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And the plot thickens

Surely more to come on the SNC-Lavalin affair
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“The authority of the prime minister and his office was used to circumvent, undermine and ultimately attempt to discredit the decision of the director of public prosecutions as well as the authority of Ms. Wilson-Raybould as the Crown’s chief law officer.”
– Mario Dion, Canada’s Ethics Commissioner

And now for the next scene in the SNC/Trudeau corruption scandal.

There has never been any doubt in my mind of the culpability of Prime Minister Justin Trudeau in the SNC-Lavalin affair and the decision of the attorney general not to interfere in the ruling of the director of public prosecutions who denied SNC-Lavalin a right to a Deferred Prosecution Agreement.

Dion's recent decision confirms that there was political interference by the prime minister and his office. Dion concludes that, “Mr. Trudeau used his position of authority over Ms. Wilson-Raybould to seek to influence her decision on whether she should overrule the Director of Public Prosecutions' decision not to invite SNC-Lavalin to enter into negotiations towards a remediation agreement.”

Because SNC-Lavalin stood to benefit from Ms. Wilson-Raybould's intervention, Dion had no doubt that Trudeau's influence would have furthered SNC-Lavalin's interests and those actions were improper and contrary to the constitutional principles of prosecutorial independence and the rule of law.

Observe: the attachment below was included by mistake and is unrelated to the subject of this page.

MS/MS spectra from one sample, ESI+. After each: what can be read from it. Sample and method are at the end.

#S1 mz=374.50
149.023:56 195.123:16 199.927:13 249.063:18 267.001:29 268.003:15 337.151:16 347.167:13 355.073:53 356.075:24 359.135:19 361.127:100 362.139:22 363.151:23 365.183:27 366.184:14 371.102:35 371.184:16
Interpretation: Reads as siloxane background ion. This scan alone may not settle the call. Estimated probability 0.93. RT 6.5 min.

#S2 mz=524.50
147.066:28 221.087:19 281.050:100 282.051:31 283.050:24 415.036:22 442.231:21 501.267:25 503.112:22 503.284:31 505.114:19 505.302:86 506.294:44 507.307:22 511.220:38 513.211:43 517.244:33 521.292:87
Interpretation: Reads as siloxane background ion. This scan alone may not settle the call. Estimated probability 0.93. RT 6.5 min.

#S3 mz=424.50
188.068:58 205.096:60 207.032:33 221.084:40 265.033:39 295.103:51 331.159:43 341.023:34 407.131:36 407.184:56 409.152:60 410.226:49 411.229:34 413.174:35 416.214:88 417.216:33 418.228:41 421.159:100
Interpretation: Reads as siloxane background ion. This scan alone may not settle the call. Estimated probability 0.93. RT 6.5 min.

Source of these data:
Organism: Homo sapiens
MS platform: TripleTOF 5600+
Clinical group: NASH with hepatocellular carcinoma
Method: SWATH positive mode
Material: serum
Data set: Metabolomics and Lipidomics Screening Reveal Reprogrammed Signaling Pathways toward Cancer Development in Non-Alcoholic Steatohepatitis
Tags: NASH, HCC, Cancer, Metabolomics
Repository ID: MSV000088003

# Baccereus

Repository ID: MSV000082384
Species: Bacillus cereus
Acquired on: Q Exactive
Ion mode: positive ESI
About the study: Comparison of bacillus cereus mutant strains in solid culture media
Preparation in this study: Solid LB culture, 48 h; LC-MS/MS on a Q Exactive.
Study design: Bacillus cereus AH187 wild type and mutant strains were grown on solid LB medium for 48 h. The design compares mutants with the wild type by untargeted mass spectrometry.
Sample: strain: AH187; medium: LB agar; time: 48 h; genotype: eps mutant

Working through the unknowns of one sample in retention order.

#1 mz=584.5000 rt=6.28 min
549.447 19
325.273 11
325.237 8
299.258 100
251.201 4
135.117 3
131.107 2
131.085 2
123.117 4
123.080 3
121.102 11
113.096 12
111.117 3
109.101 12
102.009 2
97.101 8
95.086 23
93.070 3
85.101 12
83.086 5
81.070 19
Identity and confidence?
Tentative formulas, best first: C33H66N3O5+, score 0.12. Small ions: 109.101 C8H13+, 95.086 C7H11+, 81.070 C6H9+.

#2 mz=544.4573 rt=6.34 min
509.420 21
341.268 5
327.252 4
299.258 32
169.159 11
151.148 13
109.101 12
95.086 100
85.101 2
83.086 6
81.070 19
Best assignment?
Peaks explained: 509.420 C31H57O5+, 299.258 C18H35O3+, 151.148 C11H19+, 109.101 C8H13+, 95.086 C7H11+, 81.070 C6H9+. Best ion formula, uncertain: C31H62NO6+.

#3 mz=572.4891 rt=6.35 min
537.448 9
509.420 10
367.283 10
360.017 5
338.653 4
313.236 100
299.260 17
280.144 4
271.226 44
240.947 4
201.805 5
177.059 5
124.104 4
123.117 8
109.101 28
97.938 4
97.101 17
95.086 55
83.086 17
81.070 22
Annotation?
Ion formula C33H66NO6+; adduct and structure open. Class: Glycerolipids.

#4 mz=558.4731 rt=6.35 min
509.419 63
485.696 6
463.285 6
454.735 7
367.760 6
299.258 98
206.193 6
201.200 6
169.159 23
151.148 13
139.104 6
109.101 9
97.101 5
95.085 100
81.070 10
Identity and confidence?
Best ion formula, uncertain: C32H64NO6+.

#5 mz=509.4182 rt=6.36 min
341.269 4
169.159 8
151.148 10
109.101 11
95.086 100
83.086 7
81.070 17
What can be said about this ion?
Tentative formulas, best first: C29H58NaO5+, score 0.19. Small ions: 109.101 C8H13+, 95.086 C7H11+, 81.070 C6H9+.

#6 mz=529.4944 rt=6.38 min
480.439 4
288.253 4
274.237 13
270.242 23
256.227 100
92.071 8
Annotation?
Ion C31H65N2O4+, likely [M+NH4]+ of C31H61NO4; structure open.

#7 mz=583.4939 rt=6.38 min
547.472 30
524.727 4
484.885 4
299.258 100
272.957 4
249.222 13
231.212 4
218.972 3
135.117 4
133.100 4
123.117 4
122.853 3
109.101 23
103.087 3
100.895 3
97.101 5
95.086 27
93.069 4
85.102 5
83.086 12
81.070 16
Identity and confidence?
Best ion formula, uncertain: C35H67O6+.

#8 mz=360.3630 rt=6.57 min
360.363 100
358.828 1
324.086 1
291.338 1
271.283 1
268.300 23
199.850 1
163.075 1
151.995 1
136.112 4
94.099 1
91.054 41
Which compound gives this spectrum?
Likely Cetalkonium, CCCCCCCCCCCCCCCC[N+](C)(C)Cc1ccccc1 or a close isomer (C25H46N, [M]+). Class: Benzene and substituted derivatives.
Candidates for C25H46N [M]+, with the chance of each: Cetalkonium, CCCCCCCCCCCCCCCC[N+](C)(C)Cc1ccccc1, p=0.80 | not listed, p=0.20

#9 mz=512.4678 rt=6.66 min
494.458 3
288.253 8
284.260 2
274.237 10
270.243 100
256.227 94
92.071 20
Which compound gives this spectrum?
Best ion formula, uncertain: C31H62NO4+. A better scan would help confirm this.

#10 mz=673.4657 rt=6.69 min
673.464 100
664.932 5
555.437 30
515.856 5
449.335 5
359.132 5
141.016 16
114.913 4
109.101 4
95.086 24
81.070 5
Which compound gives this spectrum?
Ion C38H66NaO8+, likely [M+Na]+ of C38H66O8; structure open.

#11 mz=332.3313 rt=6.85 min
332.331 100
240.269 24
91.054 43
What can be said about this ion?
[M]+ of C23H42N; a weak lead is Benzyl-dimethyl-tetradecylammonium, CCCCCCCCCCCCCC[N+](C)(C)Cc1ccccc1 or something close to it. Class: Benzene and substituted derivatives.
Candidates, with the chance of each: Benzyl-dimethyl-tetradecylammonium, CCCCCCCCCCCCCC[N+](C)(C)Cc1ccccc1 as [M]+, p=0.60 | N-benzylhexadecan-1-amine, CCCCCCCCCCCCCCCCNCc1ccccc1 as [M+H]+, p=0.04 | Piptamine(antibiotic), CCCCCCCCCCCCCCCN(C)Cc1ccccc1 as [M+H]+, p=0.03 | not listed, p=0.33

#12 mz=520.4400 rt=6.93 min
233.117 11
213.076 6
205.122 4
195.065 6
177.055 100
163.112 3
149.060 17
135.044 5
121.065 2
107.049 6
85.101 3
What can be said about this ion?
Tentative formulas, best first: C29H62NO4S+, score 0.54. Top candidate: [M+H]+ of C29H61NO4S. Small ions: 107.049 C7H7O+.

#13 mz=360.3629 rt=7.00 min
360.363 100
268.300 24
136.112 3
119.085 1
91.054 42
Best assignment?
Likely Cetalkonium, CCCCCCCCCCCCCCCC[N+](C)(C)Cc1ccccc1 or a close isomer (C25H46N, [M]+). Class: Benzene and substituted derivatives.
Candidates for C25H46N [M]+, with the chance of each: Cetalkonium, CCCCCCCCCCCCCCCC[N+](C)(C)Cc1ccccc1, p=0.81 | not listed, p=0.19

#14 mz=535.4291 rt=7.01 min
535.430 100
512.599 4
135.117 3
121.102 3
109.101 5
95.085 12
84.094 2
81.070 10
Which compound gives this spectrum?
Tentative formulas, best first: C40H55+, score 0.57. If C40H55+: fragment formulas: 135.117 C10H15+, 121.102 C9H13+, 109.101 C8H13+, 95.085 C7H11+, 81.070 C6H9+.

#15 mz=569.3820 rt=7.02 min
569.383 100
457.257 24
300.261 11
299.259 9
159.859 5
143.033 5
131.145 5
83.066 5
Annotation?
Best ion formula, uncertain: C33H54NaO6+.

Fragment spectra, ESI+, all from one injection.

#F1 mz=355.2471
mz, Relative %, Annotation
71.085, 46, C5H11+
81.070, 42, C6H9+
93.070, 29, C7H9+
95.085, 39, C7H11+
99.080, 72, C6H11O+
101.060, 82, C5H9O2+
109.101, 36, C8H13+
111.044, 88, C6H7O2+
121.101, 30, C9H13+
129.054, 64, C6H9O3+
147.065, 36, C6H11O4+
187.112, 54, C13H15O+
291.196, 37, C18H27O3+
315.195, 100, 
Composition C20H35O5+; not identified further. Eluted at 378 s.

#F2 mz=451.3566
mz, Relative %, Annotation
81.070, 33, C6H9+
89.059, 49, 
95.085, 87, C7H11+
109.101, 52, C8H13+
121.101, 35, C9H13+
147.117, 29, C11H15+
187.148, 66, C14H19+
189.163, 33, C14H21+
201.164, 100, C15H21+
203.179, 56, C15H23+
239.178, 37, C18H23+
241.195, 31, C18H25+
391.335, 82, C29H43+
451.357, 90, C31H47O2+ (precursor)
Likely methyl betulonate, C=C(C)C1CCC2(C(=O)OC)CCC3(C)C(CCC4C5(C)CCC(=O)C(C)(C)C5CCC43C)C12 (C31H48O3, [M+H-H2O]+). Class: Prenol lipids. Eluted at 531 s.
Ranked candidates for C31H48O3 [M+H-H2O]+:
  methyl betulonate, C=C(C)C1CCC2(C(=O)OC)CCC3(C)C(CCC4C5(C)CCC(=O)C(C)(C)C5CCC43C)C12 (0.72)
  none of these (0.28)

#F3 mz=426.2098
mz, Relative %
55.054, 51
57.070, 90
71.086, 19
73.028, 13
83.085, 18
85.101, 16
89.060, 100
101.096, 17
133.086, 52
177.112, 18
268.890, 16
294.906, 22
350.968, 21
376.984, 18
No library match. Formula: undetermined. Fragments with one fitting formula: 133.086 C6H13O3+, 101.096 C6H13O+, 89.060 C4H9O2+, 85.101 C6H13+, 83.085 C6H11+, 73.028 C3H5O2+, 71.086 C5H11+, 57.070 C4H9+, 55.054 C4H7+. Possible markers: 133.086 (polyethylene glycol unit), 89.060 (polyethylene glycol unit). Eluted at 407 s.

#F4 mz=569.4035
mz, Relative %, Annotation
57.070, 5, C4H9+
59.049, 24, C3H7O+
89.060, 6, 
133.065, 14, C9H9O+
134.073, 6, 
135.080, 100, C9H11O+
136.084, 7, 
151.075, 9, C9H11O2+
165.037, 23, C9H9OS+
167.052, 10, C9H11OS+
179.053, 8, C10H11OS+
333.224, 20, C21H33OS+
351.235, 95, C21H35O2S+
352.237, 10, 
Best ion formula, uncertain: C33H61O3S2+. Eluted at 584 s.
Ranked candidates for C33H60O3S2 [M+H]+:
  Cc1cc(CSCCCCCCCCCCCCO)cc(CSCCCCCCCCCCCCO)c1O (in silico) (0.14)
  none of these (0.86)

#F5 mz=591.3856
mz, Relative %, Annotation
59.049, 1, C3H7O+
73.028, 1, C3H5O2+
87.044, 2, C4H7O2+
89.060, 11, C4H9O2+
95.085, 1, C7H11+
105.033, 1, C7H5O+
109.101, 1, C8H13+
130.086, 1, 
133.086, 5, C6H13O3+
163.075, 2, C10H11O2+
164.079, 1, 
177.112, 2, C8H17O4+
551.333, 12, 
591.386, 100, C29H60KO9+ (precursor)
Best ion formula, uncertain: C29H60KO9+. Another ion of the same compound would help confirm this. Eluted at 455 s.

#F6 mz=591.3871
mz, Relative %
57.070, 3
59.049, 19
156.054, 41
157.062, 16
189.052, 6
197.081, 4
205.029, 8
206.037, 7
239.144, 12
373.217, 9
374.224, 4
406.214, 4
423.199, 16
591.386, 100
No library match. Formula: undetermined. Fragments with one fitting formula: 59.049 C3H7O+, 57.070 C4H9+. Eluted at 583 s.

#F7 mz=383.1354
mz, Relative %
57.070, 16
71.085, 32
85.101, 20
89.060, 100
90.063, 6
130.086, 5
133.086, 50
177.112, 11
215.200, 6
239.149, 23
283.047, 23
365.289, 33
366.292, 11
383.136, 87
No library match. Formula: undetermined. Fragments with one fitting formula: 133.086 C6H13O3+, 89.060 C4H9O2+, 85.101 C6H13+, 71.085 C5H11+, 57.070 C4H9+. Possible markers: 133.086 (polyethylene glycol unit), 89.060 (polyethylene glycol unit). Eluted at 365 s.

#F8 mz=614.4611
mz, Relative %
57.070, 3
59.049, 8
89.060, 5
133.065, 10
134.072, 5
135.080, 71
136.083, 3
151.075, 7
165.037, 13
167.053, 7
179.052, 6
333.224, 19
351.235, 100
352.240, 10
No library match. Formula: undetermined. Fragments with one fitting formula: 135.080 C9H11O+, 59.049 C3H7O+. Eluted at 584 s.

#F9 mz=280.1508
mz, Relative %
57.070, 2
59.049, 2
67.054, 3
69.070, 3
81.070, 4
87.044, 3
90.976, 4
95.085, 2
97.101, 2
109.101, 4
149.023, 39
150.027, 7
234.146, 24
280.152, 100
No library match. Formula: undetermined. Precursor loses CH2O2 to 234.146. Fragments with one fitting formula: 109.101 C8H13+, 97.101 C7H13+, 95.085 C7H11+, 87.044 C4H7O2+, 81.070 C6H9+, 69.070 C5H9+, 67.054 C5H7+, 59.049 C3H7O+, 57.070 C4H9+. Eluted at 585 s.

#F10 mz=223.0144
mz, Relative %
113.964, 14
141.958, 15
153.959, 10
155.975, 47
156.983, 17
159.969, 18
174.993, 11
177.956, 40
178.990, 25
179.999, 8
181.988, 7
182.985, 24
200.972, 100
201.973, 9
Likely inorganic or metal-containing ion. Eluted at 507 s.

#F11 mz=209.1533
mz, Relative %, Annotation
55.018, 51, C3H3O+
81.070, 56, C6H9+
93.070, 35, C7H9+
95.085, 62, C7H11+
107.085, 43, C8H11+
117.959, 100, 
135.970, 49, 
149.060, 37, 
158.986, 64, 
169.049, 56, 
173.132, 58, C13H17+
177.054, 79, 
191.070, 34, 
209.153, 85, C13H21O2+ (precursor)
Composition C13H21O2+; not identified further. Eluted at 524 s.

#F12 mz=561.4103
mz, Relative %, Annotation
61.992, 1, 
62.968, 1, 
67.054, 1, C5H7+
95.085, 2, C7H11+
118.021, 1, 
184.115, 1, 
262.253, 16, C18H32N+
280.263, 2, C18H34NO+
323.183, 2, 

The investigation brings out much evidence which was previously unavailable. Unbeknownst to the public, and even to Wilson-Raybould, there were attempts to involve three retired Supreme Court justices to intervene on behalf of SCN-Lavalin in the process. It is especially interesting that two of them were involved in a 2002 Alberta decision (on appeal to the SCC) where they stated in their decision: “The quasi-judicial function of the attorney general cannot be subjected to interference from parties who are not as competent to consider the various factors involved in making a decision to prosecute. To subject such decisions to political interference, or to judicial supervision, could erode the integrity of our system of prosecution.”

Right from the get-go in 2016, it was SNC-Lavalin that lobbied for legislation to authorize a deferred prosecution agreement which was eventually passed as an amendment to the Criminal Code hidden in an omnibus budget bill. These amendments to the Criminal Code were only proclaimed on Sept.19, 2018, however SNC-Lavalin had already made their application and was claiming that the process was taking too long a month earlier.

Even with this lengthy, well-articulated decision it is expected that there may well be more damning evidence submitted as the commissioner was denied access to cabinet documents that might "reveal a confidence of the Queen’s Privy Council." This stonewalling by the PMO was made despite an Order in Council, which authorizes Wilson-Raybould and "any persons who directly participated in discussions with her" in relation to the exercise of her authority under the Director of Public Prosecutions Act, to disclose to the Office of the Ethics Commissioner any confidences contained in any communication that was "directly discussed with her" while she held the office of the Attorney General.

So, will there be a further act in this comedy of errors? There may be a further investigation by the RCMP into the alleged corruption within the Prime Minister’s Office and, of course, there is the likelihood of a court decision on the allegations of bribery against SNC Lavalin.

Stay tuned!

Ken Allred is a former St. Albert alderman and MLA.

 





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